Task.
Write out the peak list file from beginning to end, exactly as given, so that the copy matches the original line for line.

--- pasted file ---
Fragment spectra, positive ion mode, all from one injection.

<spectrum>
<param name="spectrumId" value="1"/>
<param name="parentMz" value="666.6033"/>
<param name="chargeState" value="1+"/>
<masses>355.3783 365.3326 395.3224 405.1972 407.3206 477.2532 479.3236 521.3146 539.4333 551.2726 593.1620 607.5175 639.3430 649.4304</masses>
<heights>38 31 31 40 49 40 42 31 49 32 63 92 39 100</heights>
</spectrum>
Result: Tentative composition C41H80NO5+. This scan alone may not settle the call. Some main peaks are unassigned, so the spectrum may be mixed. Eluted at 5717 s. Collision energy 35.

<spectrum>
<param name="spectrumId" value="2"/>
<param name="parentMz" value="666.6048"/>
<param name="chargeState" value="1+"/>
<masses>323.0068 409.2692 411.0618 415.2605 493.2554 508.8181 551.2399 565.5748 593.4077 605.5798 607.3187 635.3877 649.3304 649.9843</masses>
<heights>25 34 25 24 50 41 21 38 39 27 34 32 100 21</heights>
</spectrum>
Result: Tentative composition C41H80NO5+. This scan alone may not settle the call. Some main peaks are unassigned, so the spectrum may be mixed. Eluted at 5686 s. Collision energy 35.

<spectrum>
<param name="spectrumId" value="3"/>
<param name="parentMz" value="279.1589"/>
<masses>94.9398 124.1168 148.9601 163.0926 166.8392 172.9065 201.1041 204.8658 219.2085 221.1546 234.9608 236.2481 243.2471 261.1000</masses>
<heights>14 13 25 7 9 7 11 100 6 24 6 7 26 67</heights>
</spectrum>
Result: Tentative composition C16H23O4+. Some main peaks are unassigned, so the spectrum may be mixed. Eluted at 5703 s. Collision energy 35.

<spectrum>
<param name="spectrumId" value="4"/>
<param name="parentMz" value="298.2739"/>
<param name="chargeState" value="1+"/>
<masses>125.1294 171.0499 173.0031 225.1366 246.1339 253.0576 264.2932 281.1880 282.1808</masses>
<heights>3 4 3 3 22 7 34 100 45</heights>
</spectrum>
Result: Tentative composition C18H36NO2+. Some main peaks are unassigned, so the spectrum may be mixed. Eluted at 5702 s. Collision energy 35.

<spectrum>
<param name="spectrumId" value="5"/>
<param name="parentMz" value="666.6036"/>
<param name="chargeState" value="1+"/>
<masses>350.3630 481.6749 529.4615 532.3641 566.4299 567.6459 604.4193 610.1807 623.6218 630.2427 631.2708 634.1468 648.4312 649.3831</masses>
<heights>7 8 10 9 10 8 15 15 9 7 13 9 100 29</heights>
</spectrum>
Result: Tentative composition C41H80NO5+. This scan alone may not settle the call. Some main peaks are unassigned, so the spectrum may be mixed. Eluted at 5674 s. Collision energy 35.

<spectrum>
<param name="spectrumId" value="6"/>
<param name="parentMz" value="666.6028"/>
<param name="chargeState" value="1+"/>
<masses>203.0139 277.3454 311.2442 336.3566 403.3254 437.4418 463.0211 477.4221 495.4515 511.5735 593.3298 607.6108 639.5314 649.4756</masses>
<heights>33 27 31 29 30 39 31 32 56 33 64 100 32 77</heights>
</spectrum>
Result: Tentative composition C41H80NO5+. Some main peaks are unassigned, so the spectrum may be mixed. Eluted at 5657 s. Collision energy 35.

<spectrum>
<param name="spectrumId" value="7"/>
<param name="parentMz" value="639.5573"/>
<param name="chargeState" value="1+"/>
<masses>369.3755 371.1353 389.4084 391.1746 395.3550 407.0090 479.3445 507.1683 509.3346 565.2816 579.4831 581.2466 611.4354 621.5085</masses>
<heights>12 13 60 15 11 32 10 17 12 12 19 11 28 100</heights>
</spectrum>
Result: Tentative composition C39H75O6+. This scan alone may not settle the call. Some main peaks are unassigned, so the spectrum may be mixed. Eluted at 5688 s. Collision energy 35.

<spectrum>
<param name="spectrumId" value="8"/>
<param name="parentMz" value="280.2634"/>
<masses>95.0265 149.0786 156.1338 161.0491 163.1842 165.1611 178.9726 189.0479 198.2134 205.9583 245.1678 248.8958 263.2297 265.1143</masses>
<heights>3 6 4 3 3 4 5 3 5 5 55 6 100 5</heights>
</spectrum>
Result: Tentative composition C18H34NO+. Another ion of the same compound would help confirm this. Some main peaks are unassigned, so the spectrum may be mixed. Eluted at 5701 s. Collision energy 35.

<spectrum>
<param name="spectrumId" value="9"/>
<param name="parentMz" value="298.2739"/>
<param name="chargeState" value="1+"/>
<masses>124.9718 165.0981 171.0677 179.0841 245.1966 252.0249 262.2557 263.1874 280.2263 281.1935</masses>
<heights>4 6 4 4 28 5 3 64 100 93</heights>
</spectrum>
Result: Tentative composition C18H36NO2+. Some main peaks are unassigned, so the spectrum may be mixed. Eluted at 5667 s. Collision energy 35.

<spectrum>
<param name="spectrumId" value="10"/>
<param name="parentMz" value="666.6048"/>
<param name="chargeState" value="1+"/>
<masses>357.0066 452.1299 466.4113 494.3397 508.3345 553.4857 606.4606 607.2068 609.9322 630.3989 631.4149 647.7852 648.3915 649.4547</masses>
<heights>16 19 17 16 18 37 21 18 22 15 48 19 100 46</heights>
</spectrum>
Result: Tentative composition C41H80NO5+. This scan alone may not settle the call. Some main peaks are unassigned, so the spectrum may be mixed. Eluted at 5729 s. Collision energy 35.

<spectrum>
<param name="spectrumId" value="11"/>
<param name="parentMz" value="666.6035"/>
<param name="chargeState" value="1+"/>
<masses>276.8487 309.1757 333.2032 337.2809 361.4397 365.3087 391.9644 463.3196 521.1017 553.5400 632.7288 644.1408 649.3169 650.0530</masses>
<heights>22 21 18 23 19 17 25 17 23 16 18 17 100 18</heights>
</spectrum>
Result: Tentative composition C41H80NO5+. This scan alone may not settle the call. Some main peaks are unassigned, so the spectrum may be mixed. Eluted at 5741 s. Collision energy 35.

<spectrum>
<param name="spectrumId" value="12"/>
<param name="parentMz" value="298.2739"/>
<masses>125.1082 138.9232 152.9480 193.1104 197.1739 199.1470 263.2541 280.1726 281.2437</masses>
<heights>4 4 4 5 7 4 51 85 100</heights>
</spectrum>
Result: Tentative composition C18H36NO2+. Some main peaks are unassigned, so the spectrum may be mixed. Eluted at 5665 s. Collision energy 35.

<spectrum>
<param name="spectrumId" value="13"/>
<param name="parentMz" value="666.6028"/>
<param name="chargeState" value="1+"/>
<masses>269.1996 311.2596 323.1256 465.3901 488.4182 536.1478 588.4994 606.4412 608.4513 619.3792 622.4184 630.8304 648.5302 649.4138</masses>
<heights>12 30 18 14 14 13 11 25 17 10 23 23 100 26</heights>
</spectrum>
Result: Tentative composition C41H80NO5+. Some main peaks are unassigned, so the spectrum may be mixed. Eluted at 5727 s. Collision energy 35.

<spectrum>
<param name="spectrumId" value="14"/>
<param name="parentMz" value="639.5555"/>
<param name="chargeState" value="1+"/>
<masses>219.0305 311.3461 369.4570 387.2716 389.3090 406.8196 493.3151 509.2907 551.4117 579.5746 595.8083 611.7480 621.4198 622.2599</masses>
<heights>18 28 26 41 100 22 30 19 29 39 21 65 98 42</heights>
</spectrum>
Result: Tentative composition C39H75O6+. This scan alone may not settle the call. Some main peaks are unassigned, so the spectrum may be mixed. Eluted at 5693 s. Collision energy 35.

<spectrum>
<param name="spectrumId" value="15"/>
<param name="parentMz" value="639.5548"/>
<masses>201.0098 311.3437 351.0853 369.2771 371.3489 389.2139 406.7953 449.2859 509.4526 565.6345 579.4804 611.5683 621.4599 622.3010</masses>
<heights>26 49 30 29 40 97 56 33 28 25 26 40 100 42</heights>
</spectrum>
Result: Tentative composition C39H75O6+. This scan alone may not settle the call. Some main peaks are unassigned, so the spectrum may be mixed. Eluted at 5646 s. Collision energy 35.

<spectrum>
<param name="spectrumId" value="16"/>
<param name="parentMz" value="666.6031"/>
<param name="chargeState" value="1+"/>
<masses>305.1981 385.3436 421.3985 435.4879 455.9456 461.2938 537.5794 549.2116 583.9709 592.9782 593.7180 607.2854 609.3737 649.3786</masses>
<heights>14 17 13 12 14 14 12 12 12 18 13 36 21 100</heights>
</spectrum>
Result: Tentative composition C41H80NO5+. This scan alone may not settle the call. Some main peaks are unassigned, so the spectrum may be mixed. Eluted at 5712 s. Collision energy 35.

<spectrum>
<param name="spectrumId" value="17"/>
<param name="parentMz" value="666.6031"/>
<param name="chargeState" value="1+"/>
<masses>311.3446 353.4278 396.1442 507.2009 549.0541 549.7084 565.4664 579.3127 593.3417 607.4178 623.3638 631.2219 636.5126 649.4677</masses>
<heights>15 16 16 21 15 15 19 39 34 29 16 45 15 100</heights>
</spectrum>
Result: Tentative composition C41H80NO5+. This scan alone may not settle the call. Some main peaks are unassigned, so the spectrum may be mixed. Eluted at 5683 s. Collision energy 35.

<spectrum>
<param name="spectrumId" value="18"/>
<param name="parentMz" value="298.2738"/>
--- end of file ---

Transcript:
Fragment spectra, positive ion mode, all from one injection.

<spectrum>
<param name="spectrumId" value="1"/>
<param name="parentMz" value="666.6033"/>
<param name="chargeState" value="1+"/>
<masses>355.3783 365.3326 395.3224 405.1972 407.3206 477.2532 479.3236 521.3146 539.4333 551.2726 593.1620 607.5175 639.3430 649.4304</masses>
<heights>38 31 31 40 49 40 42 31 49 32 63 92 39 100</heights>
</spectrum>
Result: Tentative composition C41H80NO5+. This scan alone may not settle the call. Some main peaks are unassigned, so the spectrum may be mixed. Eluted at 5717 s. Collision energy 35.

<spectrum>
<param name="spectrumId" value="2"/>
<param name="parentMz" value="666.6048"/>
<param name="chargeState" value="1+"/>
<masses>323.0068 409.2692 411.0618 415.2605 493.2554 508.8181 551.2399 565.5748 593.4077 605.5798 607.3187 635.3877 649.3304 649.9843</masses>
<heights>25 34 25 24 50 41 21 38 39 27 34 32 100 21</heights>
</spectrum>
Result: Tentative composition C41H80NO5+. This scan alone may not settle the call. Some main peaks are unassigned, so the spectrum may be mixed. Eluted at 5686 s. Collision energy 35.

<spectrum>
<param name="spectrumId" value="3"/>
<param name="parentMz" value="279.1589"/>
<masses>94.9398 124.1168 148.9601 163.0926 166.8392 172.9065 201.1041 204.8658 219.2085 221.1546 234.9608 236.2481 243.2471 261.1000</masses>
<heights>14 13 25 7 9 7 11 100 6 24 6 7 26 67</heights>
</spectrum>
Result: Tentative composition C16H23O4+. Some main peaks are unassigned, so the spectrum may be mixed. Eluted at 5703 s. Collision energy 35.

<spectrum>
<param name="spectrumId" value="4"/>
<param name="parentMz" value="298.2739"/>
<param name="chargeState" value="1+"/>
<masses>125.1294 171.0499 173.0031 225.1366 246.1339 253.0576 264.2932 281.1880 282.1808</masses>
<heights>3 4 3 3 22 7 34 100 45</heights>
</spectrum>
Result: Tentative composition C18H36NO2+. Some main peaks are unassigned, so the spectrum may be mixed. Eluted at 5702 s. Collision energy 35.

<spectrum>
<param name="spectrumId" value="5"/>
<param name="parentMz" value="666.6036"/>
<param name="chargeState" value="1+"/>
<masses>350.3630 481.6749 529.4615 532.3641 566.4299 567.6459 604.4193 610.1807 623.6218 630.2427 631.2708 634.1468 648.4312 649.3831</masses>
<heights>7 8 10 9 10 8 15 15 9 7 13 9 100 29</heights>
</spectrum>
Result: Tentative composition C41H80NO5+. This scan alone may not settle the call. Some main peaks are unassigned, so the spectrum may be mixed. Eluted at 5674 s. Collision energy 35.

<spectrum>
<param name="spectrumId" value="6"/>
<param name="parentMz" value="666.6028"/>
<param name="chargeState" value="1+"/>
<masses>203.0139 277.3454 311.2442 336.3566 403.3254 437.4418 463.0211 477.4221 495.4515 511.5735 593.3298 607.6108 639.5314 649.4756</masses>
<heights>33 27 31 29 30 39 31 32 56 33 64 100 32 77</heights>
</spectrum>
Result: Tentative composition C41H80NO5+. Some main peaks are unassigned, so the spectrum may be mixed. Eluted at 5657 s. Collision energy 35.

<spectrum>
<param name="spectrumId" value="7"/>
<param name="parentMz" value="639.5573"/>
<param name="chargeState" value="1+"/>
<masses>369.3755 371.1353 389.4084 391.1746 395.3550 407.0090 479.3445 507.1683 509.3346 565.2816 579.4831 581.2466 611.4354 621.5085</masses>
<heights>12 13 60 15 11 32 10 17 12 12 19 11 28 100</heights>
</spectrum>
Result: Tentative composition C39H75O6+. This scan alone may not settle the call. Some main peaks are unassigned, so the spectrum may be mixed. Eluted at 5688 s. Collision energy 35.

<spectrum>
<param name="spectrumId" value="8"/>
<param name="parentMz" value="280.2634"/>
<masses>95.0265 149.0786 156.1338 161.0491 163.1842 165.1611 178.9726 189.0479 198.2134 205.9583 245.1678 248.8958 263.2297 265.1143</masses>
<heights>3 6 4 3 3 4 5 3 5 5 55 6 100 5</heights>
</spectrum>
Result: Tentative composition C18H34NO+. Another ion of the same compound would help confirm this. Some main peaks are unassigned, so the spectrum may be mixed. Eluted at 5701 s. Collision energy 35.

<spectrum>
<param name="spectrumId" value="9"/>
<param name="parentMz" value="298.2739"/>
<param name="chargeState" value="1+"/>
<masses>124.9718 165.0981 171.0677 179.0841 245.1966 252.0249 262.2557 263.1874 280.2263 281.1935</masses>
<heights>4 6 4 4 28 5 3 64 100 93</heights>
</spectrum>
Result: Tentative composition C18H36NO2+. Some main peaks are unassigned, so the spectrum may be mixed. Eluted at 5667 s. Collision energy 35.

<spectrum>
<param name="spectrumId" value="10"/>
<param name="parentMz" value="666.6048"/>
<param name="chargeState" value="1+"/>
<masses>357.0066 452.1299 466.4113 494.3397 508.3345 553.4857 606.4606 607.2068 609.9322 630.3989 631.4149 647.7852 648.3915 649.4547</masses>
<heights>16 19 17 16 18 37 21 18 22 15 48 19 100 46</heights>
</spectrum>
Result: Tentative composition C41H80NO5+. This scan alone may not settle the call. Some main peaks are unassigned, so the spectrum may be mixed. Eluted at 5729 s. Collision energy 35.

<spectrum>
<param name="spectrumId" value="11"/>
<param name="parentMz" value="666.6035"/>
<param name="chargeState" value="1+"/>
<masses>276.8487 309.1757 333.2032 337.2809 361.4397 365.3087 391.9644 463.3196 521.1017 553.5400 632.7288 644.1408 649.3169 650.0530</masses>
<heights>22 21 18 23 19 17 25 17 23 16 18 17 100 18</heights>
</spectrum>
Result: Tentative composition C41H80NO5+. This scan alone may not settle the call. Some main peaks are unassigned, so the spectrum may be mixed. Eluted at 5741 s. Collision energy 35.

<spectrum>
<param name="spectrumId" value="12"/>
<param name="parentMz" value="298.2739"/>
<masses>125.1082 138.9232 152.9480 193.1104 197.1739 199.1470 263.2541 280.1726 281.2437</masses>
<heights>4 4 4 5 7 4 51 85 100</heights>
</spectrum>
Result: Tentative composition C18H36NO2+. Some main peaks are unassigned, so the spectrum may be mixed. Eluted at 5665 s. Collision energy 35.

<spectrum>
<param name="spectrumId" value="13"/>
<param name="parentMz" value="666.6028"/>
<param name="chargeState" value="1+"/>
<masses>269.1996 311.2596 323.1256 465.3901 488.4182 536.1478 588.4994 606.4412 608.4513 619.3792 622.4184 630.8304 648.5302 649.4138</masses>
<heights>12 30 18 14 14 13 11 25 17 10 23 23 100 26</heights>
</spectrum>
Result: Tentative composition C41H80NO5+. Some main peaks are unassigned, so the spectrum may be mixed. Eluted at 5727 s. Collision energy 35.

<spectrum>
<param name="spectrumId" value="14"/>
<param name="parentMz" value="639.5555"/>
<param name="chargeState" value="1+"/>
<masses>219.0305 311.3461 369.4570 387.2716 389.3090 406.8196 493.3151 509.2907 551.4117 579.5746 595.8083 611.7480 621.4198 622.2599</masses>
<heights>18 28 26 41 100 22 30 19 29 39 21 65 98 42</heights>
</spectrum>
Result: Tentative composition C39H75O6+. This scan alone may not settle the call. Some main peaks are unassigned, so the spectrum may be mixed. Eluted at 5693 s. Collision energy 35.

<spectrum>
<param name="spectrumId" value="15"/>
<param name="parentMz" value="639.5548"/>
<masses>201.0098 311.3437 351.0853 369.2771 371.3489 389.2139 406.7953 449.2859 509.4526 565.6345 579.4804 611.5683 621.4599 622.3010</masses>
<heights>26 49 30 29 40 97 56 33 28 25 26 40 100 42</heights>
</spectrum>
Result: Tentative composition C39H75O6+. This scan alone may not settle the call. Some main peaks are unassigned, so the spectrum may be mixed. Eluted at 5646 s. Collision energy 35.

<spectrum>
<param name="spectrumId" value="16"/>
<param name="parentMz" value="666.6031"/>
<param name="chargeState" value="1+"/>
<masses>305.1981 385.3436 421.3985 435.4879 455.9456 461.2938 537.5794 549.2116 583.9709 592.9782 593.7180 607.2854 609.3737 649.3786</masses>
<heights>14 17 13 12 14 14 12 12 12 18 13 36 21 100</heights>
</spectrum>
Result: Tentative composition C41H80NO5+. This scan alone may not settle the call. Some main peaks are unassigned, so the spectrum may be mixed. Eluted at 5712 s. Collision energy 35.

<spectrum>
<param name="spectrumId" value="17"/>
<param name="parentMz" value="666.6031"/>
<param name="chargeState" value="1+"/>
<masses>311.3446 353.4278 396.1442 507.2009 549.0541 549.7084 565.4664 579.3127 593.3417 607.4178 623.3638 631.2219 636.5126 649.4677</masses>
<heights>15 16 16 21 15 15 19 39 34 29 16 45 15 100</heights>
</spectrum>
Result: Tentative composition C41H80NO5+. This scan alone may not settle the call. Some main peaks are unassigned, so the spectrum may be mixed. Eluted at 5683 s. Collision energy 35.

<spectrum>
<param name="spectrumId" value="18"/>
<param name="parentMz" value="298.2738"/>